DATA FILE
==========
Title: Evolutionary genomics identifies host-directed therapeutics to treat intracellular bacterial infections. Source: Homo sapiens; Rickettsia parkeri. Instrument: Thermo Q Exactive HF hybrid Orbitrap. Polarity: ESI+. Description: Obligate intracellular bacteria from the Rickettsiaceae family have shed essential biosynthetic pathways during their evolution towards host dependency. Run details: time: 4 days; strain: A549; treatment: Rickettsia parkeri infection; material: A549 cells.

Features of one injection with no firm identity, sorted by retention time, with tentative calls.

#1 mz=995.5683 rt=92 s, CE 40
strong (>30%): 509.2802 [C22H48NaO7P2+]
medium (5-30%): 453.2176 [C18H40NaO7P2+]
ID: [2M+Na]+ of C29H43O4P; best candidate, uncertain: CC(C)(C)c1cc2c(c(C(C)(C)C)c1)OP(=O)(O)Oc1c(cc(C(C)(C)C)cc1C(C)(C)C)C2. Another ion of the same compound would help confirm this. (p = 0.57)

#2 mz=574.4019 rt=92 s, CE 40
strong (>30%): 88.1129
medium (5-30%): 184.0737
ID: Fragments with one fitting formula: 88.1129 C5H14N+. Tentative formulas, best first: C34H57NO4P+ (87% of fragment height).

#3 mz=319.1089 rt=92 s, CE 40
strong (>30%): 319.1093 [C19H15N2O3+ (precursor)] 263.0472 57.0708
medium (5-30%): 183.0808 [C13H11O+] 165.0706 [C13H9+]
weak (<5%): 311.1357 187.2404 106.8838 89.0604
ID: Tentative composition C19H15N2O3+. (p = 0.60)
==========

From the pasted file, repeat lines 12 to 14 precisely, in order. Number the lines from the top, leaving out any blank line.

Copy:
strong (>30%): 319.1093 [C19H15N2O3+ (precursor)] 263.0472 57.0708
medium (5-30%): 183.0808 [C13H11O+] 165.0706 [C13H9+]
weak (<5%): 311.1357 187.2404 106.8838 89.0604